Spinalonga

Spinalonga Island was used by the Greeks as a leper colony for over 54 years. They were so afraid of the disease that they shipped people to the uninhabited island to live in a separate community. People with leprosy were exiled to live in the ruins of houses and workshops, but the leper community was strong in adversity and many marriages were sealed in the unique church which they created. Over 30 healthy babies were born on the island, but were taken to the mainland to live with relatives because of fear the disease would be spread to them. During the Second World War the island was virtually unscathed as the Germans were terrified of leprosy. The island is now a tourist attraction; an eerie, atmospheric place and a poignant reminder of the poor souls whose fate was sealed upon contraction of the disease.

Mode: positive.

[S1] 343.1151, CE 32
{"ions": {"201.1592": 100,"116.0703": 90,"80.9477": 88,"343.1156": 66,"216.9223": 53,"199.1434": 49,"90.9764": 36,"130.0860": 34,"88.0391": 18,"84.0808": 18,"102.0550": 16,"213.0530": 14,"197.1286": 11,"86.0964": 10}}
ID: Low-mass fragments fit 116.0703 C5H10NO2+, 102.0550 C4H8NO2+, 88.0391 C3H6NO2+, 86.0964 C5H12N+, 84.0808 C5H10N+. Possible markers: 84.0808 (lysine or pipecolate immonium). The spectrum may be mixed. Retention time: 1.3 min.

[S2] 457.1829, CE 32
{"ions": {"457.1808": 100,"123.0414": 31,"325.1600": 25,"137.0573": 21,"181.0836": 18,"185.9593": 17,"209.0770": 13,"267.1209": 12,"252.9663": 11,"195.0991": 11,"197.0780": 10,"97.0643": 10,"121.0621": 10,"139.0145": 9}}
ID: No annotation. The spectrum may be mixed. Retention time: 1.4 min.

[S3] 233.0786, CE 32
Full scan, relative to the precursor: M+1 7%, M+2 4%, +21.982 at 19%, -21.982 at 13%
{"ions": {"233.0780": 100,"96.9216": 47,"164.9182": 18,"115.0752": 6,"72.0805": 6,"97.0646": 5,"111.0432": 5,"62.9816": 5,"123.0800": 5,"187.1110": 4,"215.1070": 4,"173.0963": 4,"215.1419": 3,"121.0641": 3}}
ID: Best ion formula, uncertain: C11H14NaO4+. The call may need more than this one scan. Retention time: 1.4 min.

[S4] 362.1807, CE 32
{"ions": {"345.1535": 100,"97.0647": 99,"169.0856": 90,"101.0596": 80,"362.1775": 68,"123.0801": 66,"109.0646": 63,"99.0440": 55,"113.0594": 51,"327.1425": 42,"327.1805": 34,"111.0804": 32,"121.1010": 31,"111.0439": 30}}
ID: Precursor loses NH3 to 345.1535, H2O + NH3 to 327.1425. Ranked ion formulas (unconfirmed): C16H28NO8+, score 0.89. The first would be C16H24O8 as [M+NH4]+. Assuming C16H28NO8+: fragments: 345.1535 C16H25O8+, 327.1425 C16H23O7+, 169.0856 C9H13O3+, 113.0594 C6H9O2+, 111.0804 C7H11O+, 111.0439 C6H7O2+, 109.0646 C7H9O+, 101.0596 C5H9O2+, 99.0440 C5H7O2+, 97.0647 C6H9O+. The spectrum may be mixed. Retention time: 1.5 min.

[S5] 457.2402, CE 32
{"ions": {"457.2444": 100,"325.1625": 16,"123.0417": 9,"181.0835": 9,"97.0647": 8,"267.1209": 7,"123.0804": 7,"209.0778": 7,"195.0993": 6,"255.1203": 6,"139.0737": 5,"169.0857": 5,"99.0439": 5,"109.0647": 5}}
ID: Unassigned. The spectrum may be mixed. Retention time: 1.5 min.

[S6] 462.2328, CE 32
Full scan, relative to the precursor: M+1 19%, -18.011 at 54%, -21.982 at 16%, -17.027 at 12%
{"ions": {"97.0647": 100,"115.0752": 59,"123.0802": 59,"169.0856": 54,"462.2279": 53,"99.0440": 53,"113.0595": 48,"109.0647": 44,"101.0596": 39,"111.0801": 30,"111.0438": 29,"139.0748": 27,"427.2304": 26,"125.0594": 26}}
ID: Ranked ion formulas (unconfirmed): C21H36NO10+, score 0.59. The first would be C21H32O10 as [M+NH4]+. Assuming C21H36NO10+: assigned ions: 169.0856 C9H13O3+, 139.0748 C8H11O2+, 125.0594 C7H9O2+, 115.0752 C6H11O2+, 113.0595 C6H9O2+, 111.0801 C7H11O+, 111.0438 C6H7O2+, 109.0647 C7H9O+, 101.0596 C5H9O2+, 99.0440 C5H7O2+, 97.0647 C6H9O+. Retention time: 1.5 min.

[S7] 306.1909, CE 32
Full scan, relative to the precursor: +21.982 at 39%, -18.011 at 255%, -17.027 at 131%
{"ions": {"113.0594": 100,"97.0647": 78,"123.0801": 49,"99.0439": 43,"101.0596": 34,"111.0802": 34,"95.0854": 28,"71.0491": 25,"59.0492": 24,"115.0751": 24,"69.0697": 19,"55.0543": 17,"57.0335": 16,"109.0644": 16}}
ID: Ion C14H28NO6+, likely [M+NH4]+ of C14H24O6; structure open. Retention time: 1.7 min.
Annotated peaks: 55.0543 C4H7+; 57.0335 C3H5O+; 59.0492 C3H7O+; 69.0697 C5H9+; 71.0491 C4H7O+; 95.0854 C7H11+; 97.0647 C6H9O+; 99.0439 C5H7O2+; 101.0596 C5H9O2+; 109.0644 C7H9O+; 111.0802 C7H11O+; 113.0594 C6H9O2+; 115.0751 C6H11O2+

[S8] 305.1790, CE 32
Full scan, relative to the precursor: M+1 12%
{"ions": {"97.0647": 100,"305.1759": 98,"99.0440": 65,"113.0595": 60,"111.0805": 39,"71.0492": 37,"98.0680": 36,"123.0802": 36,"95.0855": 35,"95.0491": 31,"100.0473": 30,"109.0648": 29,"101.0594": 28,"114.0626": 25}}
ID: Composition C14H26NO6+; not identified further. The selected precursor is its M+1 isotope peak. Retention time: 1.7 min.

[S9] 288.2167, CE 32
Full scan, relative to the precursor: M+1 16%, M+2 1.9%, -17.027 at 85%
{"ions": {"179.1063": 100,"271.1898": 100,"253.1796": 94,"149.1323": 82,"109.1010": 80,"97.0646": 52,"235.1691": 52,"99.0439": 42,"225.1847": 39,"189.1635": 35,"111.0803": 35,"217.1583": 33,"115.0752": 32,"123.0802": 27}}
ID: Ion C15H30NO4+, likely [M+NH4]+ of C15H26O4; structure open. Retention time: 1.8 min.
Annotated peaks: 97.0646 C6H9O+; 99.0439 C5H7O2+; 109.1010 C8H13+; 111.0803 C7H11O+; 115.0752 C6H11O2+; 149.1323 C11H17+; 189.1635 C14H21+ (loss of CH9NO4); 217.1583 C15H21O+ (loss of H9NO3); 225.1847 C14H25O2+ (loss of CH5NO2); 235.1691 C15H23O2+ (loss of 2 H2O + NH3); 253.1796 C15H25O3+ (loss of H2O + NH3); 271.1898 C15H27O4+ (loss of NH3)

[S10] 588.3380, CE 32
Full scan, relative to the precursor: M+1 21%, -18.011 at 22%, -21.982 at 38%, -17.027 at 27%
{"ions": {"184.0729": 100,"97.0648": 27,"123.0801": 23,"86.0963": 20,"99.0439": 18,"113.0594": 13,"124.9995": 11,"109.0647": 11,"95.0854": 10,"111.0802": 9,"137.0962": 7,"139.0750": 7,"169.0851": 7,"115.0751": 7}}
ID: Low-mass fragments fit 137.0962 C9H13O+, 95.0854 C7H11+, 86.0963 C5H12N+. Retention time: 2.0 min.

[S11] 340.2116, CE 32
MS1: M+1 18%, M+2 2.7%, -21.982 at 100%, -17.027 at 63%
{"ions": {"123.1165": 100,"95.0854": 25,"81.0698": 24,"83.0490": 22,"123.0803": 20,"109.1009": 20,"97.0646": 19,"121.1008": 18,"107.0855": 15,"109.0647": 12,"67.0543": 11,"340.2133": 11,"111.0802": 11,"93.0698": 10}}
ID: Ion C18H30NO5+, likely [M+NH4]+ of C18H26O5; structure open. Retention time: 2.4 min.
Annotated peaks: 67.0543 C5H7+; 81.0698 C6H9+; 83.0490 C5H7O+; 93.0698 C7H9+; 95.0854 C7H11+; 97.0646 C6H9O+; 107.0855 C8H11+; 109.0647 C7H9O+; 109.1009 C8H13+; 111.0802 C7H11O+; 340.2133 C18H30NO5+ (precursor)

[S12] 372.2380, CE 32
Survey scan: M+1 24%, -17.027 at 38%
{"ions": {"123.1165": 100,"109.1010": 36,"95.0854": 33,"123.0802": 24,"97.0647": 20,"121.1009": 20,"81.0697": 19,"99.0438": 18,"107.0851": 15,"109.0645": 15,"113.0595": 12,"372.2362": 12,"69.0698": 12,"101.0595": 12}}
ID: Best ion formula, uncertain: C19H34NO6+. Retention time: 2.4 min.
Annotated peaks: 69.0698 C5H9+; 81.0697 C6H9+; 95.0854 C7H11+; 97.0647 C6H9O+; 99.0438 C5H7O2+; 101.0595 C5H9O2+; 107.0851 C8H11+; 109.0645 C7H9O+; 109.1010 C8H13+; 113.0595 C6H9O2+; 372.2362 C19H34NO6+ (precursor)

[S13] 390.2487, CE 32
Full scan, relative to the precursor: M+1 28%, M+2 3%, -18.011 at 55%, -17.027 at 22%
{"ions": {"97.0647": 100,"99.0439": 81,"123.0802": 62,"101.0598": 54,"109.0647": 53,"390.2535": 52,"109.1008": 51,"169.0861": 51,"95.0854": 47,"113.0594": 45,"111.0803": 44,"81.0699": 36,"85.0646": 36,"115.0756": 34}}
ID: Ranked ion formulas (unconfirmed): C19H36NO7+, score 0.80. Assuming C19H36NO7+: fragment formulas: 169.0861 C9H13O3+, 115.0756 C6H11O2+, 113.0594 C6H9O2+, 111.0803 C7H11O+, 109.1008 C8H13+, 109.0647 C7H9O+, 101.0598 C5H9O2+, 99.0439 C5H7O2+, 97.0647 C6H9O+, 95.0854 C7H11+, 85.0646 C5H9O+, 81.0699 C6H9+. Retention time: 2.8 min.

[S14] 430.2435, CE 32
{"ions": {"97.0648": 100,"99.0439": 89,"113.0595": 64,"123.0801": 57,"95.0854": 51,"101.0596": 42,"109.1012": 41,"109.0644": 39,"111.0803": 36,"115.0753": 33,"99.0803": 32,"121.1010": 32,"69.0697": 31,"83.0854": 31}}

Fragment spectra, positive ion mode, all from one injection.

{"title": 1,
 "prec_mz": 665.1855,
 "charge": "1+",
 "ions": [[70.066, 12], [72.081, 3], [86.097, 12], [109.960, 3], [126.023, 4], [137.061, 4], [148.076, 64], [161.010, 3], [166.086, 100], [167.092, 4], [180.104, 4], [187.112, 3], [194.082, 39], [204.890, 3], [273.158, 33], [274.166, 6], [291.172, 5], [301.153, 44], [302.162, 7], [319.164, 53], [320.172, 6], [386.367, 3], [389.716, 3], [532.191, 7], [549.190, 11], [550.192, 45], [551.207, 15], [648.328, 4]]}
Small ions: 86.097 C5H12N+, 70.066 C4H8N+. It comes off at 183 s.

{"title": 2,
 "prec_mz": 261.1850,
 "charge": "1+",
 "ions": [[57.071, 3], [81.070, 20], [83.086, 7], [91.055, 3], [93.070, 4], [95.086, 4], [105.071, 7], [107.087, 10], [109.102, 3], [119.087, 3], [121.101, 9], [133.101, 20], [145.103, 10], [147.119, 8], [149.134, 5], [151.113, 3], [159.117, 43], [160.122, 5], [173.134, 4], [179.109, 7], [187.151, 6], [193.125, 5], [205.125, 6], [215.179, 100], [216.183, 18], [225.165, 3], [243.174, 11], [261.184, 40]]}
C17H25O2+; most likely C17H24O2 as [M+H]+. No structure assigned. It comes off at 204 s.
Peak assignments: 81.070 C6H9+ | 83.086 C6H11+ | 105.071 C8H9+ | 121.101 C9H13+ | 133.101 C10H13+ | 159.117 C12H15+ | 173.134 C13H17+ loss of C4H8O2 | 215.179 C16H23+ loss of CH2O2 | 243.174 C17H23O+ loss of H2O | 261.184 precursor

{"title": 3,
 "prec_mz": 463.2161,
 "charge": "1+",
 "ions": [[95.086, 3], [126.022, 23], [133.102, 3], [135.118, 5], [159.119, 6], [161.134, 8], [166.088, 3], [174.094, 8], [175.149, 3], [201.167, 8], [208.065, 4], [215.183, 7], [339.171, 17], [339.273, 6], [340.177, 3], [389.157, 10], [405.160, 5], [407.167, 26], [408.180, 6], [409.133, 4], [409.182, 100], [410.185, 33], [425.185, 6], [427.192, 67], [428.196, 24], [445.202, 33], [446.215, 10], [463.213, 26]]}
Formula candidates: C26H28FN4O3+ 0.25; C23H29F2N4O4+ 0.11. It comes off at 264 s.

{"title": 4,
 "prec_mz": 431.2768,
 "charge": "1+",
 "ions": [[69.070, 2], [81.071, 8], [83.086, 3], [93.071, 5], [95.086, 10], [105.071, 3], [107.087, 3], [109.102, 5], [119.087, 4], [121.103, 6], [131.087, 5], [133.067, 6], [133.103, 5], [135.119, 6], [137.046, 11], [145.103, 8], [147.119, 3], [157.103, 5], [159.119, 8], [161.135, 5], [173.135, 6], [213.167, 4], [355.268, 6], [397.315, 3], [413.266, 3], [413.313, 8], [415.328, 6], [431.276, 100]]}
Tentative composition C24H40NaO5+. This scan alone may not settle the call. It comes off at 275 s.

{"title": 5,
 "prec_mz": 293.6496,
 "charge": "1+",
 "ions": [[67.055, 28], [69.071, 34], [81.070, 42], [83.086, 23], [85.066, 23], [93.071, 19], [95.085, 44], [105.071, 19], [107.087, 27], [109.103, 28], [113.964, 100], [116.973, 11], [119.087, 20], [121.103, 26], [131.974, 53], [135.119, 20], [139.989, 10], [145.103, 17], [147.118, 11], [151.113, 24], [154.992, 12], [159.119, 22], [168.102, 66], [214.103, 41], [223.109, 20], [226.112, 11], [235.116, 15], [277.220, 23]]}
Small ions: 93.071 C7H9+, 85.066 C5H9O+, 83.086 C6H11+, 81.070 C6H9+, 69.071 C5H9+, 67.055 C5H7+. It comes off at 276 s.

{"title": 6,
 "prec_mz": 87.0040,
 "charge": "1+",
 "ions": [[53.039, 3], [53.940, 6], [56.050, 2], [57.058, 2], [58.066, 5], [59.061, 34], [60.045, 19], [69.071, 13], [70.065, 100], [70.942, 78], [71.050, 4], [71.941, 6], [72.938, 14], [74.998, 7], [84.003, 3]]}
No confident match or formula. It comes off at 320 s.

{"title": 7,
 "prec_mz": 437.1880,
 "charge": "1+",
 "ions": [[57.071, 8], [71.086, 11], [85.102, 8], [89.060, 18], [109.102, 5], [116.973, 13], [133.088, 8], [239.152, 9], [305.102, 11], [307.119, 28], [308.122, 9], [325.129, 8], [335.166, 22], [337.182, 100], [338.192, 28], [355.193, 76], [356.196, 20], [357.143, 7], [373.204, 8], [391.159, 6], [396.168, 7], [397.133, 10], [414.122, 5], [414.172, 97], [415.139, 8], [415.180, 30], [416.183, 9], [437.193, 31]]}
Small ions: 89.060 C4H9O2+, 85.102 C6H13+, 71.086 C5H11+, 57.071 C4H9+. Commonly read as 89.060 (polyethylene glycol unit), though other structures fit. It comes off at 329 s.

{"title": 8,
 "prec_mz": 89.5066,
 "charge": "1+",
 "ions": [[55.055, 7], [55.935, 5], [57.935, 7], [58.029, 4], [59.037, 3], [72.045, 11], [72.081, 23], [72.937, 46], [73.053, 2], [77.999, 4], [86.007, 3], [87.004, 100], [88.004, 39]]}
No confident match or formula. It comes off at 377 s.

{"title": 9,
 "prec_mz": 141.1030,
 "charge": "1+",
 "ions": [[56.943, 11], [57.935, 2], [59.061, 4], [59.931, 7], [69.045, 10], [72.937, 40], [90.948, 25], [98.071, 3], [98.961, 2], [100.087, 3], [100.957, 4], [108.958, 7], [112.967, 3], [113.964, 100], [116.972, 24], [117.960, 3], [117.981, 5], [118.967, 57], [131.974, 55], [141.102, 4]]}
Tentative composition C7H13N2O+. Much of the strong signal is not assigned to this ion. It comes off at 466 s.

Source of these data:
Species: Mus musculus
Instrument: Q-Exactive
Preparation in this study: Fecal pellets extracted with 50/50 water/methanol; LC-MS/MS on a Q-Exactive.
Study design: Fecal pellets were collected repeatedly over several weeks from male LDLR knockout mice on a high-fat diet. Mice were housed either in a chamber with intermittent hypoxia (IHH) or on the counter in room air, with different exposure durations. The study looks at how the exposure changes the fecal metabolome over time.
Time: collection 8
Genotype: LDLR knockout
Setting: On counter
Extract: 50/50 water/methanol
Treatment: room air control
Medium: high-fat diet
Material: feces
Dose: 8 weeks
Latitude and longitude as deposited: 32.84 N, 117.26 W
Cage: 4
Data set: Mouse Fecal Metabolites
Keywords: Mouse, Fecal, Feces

Colin Trow-Poole SpinalongaColin Trow-Poole SpinalongaColin Trow-Poole SpinalongaColin Trow-Poole SpinalongaColin Trow-Poole Spinalonga
Colin Trow-Poole SpinalongaColin Trow-Poole SpinalongaColin Trow-Poole Spinalonga Colin Trow-Poole SpinalongaColin Trow-Poole Spinalonga
Colin Trow-Poole SpinalongaColin Trow-Poole SpinalongaColin Trow-Poole Spinalonga Colin Trow-Poole SpinalongaColin Trow-Poole Spinalonga